Roo’s life is changed forever when she responds to a text while driving. She is in a bad car accident and ends up paralyzed in the hospital. To her family, she seems like she’s in a coma, but she has locked-in syndrome, which means that she can see, hear, and understand everything around her, but no one knows it. Roo’s sister Tilly is the one who sent that fateful text, and she now must deal with the guilt and consequences of her actions.
Clarissa, Ben, Andrew, Mason and Stella meet each other at a camp for teens with mental illness, and form bonds that they never thought possible. Each teen is plagued with something different, yet, they come together to learn from each other on a path to healing.
Thanks to School Library Journal for a review copy of this book.
Fifteen-year-old Kendra has been seeing a therapist since the ugly memories of being raped at the age of two began to resurface. Try as she may, though, she is unable to remember the most important detail of the abuse: her rapist’s identity. She has the utmost trust in her therapist, but she can’t shake the feeling that someone is following her. To ease her fears, she cuts, but not one person in her life knows about it; not her therapist, her art teacher, or her friend Meghan who she hopes will soon turn into something more. Will Kendra heal before it’s too late?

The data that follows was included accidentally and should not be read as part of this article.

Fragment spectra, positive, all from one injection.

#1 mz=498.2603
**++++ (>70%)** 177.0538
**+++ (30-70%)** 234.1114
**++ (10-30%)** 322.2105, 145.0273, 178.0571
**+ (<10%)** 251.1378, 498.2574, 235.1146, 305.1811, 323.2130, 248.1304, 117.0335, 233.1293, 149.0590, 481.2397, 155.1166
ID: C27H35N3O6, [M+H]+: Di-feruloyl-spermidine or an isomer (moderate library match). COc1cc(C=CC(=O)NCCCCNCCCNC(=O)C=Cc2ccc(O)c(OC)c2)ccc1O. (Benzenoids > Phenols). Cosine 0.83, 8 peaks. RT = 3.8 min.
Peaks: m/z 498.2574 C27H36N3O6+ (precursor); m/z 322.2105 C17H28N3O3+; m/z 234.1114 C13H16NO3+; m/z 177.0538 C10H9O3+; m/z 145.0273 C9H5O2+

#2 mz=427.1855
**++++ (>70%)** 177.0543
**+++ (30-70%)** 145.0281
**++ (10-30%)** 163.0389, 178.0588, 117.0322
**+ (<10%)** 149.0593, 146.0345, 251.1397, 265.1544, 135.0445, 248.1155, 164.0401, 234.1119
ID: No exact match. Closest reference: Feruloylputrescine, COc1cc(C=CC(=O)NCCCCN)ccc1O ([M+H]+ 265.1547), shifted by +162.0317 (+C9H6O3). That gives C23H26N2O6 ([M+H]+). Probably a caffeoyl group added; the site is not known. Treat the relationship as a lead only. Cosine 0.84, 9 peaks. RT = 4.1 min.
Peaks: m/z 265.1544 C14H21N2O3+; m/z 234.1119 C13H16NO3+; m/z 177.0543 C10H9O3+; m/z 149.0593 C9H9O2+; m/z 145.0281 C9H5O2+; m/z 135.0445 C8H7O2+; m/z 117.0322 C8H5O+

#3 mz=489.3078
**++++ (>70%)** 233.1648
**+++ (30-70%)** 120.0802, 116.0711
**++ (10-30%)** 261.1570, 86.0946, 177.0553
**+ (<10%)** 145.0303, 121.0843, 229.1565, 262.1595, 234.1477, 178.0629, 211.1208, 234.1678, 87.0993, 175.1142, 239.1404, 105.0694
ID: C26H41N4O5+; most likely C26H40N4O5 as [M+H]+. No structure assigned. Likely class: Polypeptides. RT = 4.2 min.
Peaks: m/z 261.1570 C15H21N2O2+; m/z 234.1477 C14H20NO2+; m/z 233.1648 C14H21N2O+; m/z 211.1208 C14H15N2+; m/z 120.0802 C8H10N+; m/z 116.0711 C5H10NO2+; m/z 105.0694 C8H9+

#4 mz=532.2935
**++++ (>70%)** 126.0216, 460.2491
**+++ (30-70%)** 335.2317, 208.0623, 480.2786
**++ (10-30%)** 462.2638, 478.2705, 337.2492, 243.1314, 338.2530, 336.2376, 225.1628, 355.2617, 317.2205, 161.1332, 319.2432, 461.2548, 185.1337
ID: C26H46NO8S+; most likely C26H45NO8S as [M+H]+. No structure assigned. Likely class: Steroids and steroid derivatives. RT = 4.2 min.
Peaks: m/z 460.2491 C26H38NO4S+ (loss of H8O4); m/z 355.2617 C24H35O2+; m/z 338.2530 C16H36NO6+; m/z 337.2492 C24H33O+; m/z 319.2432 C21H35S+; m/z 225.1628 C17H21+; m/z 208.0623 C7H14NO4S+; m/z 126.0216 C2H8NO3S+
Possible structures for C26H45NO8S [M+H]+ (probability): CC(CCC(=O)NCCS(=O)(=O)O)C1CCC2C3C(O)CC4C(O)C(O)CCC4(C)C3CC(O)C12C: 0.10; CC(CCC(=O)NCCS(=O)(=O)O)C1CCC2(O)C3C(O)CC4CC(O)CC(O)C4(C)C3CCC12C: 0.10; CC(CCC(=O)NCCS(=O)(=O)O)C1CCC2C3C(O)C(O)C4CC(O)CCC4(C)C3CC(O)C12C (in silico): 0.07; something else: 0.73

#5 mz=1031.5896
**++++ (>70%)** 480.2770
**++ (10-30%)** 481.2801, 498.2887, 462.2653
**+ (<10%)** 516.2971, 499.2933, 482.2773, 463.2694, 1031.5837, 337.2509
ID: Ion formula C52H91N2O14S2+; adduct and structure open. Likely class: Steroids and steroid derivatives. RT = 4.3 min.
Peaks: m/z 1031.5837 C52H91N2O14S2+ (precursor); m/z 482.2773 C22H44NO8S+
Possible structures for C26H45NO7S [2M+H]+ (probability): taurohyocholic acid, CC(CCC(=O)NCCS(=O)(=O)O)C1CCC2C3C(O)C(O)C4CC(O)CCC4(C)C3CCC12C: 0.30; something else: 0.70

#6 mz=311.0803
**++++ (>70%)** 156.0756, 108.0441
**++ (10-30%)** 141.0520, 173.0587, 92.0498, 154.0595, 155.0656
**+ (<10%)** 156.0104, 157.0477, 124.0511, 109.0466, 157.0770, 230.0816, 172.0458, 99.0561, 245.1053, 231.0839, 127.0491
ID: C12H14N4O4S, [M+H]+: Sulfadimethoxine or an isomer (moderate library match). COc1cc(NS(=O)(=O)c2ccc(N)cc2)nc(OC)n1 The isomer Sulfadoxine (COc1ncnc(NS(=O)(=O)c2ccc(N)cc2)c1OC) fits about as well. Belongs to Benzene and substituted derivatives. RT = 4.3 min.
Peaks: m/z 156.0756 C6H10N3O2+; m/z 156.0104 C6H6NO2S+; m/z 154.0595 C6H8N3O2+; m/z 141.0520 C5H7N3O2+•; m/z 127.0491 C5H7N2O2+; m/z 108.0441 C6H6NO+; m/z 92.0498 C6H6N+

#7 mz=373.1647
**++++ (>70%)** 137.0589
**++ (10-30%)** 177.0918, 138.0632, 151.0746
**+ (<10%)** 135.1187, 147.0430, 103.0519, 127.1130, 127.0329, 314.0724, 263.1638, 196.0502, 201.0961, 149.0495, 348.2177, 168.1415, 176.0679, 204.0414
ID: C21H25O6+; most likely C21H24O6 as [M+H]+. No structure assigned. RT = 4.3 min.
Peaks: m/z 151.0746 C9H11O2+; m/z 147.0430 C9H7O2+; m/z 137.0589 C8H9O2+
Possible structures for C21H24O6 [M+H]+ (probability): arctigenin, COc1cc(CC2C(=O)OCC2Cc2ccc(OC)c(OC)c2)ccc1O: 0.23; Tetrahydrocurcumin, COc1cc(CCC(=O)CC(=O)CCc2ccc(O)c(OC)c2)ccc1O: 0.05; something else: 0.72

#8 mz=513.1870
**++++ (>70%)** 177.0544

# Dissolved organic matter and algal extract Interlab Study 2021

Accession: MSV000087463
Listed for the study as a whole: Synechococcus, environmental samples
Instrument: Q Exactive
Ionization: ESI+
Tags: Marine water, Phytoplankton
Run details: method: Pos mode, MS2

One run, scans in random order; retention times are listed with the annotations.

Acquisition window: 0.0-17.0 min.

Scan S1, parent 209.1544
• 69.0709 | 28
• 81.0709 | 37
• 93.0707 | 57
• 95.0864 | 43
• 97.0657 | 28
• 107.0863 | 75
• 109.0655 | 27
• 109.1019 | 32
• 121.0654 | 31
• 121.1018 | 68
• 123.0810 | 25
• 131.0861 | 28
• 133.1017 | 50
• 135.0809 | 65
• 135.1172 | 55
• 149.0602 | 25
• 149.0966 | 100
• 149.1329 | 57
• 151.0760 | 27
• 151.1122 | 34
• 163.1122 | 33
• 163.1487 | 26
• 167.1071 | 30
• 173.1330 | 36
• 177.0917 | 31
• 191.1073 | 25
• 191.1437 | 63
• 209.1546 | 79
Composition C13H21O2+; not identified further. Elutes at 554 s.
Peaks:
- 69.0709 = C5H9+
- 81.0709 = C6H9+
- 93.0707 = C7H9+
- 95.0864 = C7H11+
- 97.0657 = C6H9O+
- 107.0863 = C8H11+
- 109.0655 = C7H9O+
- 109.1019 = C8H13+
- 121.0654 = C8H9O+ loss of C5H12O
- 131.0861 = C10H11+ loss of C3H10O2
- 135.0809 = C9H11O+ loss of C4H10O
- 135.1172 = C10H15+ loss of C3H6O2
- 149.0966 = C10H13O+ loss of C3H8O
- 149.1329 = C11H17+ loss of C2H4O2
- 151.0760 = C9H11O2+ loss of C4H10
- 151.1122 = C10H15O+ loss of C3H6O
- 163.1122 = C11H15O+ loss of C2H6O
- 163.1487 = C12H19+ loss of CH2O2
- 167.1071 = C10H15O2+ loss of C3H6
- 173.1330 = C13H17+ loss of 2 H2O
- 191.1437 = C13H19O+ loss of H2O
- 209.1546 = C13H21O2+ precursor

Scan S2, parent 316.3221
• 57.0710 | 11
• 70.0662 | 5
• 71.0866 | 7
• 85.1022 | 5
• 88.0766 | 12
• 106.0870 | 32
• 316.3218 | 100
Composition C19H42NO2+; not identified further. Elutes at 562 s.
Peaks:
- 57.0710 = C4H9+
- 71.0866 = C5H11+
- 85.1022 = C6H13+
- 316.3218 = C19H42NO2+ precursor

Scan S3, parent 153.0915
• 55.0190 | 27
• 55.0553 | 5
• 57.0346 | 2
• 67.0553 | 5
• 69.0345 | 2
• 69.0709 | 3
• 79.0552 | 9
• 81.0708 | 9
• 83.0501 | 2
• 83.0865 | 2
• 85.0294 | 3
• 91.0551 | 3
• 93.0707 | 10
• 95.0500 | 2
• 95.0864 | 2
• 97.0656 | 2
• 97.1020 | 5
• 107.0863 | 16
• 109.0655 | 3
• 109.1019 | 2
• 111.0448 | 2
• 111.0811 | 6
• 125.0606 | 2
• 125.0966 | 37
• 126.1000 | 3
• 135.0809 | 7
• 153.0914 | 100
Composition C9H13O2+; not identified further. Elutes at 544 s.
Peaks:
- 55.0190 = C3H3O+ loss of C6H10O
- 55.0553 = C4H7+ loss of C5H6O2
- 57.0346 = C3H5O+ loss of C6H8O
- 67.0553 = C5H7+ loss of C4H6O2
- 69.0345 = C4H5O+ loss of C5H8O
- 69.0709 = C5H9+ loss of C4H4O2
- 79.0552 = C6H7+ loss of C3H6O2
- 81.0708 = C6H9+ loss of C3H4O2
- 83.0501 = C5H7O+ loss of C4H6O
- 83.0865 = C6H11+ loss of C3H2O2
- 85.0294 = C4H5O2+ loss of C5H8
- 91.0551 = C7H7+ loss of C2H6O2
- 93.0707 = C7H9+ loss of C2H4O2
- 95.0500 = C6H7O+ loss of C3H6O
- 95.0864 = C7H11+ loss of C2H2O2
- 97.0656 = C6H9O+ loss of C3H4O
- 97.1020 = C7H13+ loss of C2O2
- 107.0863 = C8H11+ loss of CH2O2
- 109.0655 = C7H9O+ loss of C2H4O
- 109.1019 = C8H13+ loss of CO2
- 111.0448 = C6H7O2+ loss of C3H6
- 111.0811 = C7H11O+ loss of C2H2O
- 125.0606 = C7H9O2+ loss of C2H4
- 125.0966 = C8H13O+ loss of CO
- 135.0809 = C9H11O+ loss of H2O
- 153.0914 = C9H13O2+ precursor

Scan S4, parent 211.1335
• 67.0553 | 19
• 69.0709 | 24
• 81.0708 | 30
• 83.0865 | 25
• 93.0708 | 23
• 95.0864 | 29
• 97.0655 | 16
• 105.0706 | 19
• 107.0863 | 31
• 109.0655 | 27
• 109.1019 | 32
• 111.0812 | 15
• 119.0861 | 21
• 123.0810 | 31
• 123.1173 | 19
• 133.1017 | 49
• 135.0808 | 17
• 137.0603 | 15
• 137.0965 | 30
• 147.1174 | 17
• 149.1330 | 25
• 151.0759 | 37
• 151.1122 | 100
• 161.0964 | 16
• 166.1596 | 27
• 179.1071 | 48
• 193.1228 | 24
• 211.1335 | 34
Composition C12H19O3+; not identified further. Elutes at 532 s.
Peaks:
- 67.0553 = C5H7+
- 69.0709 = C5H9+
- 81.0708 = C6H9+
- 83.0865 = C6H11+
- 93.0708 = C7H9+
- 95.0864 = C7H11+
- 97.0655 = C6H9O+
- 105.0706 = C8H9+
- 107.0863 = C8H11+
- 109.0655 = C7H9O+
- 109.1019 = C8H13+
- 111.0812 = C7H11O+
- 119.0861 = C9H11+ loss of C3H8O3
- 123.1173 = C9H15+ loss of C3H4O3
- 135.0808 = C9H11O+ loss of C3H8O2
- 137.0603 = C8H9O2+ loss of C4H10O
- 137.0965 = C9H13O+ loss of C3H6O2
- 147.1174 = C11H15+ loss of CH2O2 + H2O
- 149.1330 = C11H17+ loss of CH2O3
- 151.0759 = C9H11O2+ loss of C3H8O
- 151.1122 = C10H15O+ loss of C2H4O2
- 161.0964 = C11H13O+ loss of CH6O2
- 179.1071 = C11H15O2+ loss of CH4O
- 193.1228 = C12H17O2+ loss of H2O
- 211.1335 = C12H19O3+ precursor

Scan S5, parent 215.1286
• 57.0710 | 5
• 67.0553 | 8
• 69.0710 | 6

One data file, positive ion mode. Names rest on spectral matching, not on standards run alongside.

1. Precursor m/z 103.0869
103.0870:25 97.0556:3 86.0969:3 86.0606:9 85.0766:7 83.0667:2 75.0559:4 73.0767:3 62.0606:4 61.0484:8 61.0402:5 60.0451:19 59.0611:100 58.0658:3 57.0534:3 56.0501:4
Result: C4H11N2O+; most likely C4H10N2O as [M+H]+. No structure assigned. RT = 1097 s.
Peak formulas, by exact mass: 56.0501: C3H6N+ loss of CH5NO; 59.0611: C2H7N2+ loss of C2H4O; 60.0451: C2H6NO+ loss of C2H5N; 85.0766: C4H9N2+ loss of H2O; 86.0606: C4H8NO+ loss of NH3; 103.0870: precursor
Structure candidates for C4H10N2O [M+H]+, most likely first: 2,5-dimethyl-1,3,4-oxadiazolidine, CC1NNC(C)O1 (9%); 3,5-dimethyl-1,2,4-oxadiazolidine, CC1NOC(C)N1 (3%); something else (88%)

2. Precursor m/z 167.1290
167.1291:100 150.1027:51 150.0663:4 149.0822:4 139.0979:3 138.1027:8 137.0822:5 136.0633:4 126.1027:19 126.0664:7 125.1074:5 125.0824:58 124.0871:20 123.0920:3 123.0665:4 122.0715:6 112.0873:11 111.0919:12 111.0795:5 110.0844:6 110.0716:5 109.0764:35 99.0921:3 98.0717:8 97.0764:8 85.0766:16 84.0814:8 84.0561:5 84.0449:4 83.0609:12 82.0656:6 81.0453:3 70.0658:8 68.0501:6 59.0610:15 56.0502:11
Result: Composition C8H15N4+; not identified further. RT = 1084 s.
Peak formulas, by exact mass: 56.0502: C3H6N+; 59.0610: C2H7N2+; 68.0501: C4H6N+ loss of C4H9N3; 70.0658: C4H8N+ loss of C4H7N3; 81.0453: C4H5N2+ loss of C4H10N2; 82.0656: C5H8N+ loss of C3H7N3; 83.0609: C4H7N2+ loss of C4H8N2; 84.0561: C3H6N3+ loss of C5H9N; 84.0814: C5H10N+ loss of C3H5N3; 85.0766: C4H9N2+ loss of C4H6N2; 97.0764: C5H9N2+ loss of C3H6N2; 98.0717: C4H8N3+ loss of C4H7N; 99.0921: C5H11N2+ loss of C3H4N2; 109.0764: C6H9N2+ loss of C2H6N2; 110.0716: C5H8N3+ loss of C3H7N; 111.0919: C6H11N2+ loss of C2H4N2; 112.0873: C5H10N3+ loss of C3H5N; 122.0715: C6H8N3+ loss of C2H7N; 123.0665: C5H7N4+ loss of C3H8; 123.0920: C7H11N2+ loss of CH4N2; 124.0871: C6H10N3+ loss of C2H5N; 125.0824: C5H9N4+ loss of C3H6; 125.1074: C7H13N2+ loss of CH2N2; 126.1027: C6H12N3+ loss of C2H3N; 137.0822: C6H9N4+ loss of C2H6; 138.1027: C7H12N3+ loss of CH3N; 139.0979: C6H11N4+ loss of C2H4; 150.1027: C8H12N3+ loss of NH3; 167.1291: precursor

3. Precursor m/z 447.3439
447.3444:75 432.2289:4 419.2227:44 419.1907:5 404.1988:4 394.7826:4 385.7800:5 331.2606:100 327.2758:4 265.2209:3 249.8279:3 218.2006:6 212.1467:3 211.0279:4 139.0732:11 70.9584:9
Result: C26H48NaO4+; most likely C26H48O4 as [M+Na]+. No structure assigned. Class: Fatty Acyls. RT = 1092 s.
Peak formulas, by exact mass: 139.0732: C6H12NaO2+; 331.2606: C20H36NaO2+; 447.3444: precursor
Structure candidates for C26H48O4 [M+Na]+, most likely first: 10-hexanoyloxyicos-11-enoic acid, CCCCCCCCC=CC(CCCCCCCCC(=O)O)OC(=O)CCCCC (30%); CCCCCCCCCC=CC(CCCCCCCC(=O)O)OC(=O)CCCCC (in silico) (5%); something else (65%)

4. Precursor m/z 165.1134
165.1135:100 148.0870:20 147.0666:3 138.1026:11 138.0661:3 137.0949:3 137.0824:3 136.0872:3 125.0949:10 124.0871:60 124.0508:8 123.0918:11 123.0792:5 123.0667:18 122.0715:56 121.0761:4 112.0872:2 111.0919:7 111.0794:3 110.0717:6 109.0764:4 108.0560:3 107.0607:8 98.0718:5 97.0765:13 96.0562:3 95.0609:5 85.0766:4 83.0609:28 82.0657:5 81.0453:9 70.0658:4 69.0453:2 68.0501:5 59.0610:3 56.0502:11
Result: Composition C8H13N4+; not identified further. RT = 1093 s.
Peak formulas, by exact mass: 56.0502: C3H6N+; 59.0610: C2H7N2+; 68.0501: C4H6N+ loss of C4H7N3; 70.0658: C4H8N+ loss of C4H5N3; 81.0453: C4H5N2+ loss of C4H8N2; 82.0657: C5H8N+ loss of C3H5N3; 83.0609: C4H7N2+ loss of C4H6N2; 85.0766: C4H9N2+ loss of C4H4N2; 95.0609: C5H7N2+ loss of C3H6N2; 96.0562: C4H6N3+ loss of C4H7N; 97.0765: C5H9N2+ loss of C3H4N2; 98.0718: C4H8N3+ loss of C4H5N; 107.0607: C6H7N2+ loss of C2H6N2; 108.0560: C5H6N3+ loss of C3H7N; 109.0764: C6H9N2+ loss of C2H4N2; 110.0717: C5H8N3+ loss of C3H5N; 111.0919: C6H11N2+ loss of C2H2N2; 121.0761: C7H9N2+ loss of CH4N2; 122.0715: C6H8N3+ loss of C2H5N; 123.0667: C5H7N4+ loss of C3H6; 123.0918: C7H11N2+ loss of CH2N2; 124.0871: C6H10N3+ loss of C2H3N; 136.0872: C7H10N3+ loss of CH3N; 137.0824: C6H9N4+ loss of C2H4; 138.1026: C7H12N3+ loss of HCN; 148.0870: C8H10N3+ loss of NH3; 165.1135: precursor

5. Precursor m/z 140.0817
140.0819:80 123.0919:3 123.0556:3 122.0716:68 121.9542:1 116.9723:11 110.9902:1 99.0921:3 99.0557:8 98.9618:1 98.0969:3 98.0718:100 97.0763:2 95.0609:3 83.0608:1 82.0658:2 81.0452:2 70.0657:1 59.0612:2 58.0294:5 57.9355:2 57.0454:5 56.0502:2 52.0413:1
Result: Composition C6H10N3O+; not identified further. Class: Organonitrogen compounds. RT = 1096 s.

Chances are, if you were born in 1994 or later, you remember the terrorist attacks on the World Trade Center. I know I do. I was 12 years old and in 7th grade- ugh, middle school. Possibly the worst time in my life. I mean, how many people have fond memories of middle school? Even so, I won’t ever forget that day. There was a message on the loudspeaker for teachers to check their emails. Then the entire 7th grade was ushered into the cafeteria and they explained to us what had happened. It was a blur after that. No one I knew worked in the city, but my classmates had parents and relatives that worked there.
David Levithan’s book, which was published in 2009, follows three teens, Claire, Jasper and Peter, as they experience the same thing I did back in 2001 on the nation’s second day of infamy. Claire and Peter are classmates; both high school juniors. Jasper is a college sophomore. Yet each teen is drawn to the other as a result of the catastrophic event. They become good friends as they lean on each other and try to wrap their heads around what happened on that fateful day.
This has become one of my favorite books! Jam, Griffin, Marc, Casey and Sierra are five friends who meet in a boarding school called the Wooden Barn for “emotionally fragile, highly intelligent teenagers.” They each have a story to tell, and they express themselves in journals given to them by their Special Topics in English teacher known as Mrs. Q. The friends in this tight knit group lean on each other to come to terms with and learn to let go of their pasts.
Twelve-year-old Lucy loves spending the end of every summer with her grandma, who she affectionately calls Grams. Lucy goes canoeing. She and Grams bake together and glaze pots in the potting shed. This summer, however, Lucy can tell something is off with Grams. There are a lot of surprises for Lucy as her summer comes to an end. She can’t help but wonder if things will ever be the same again.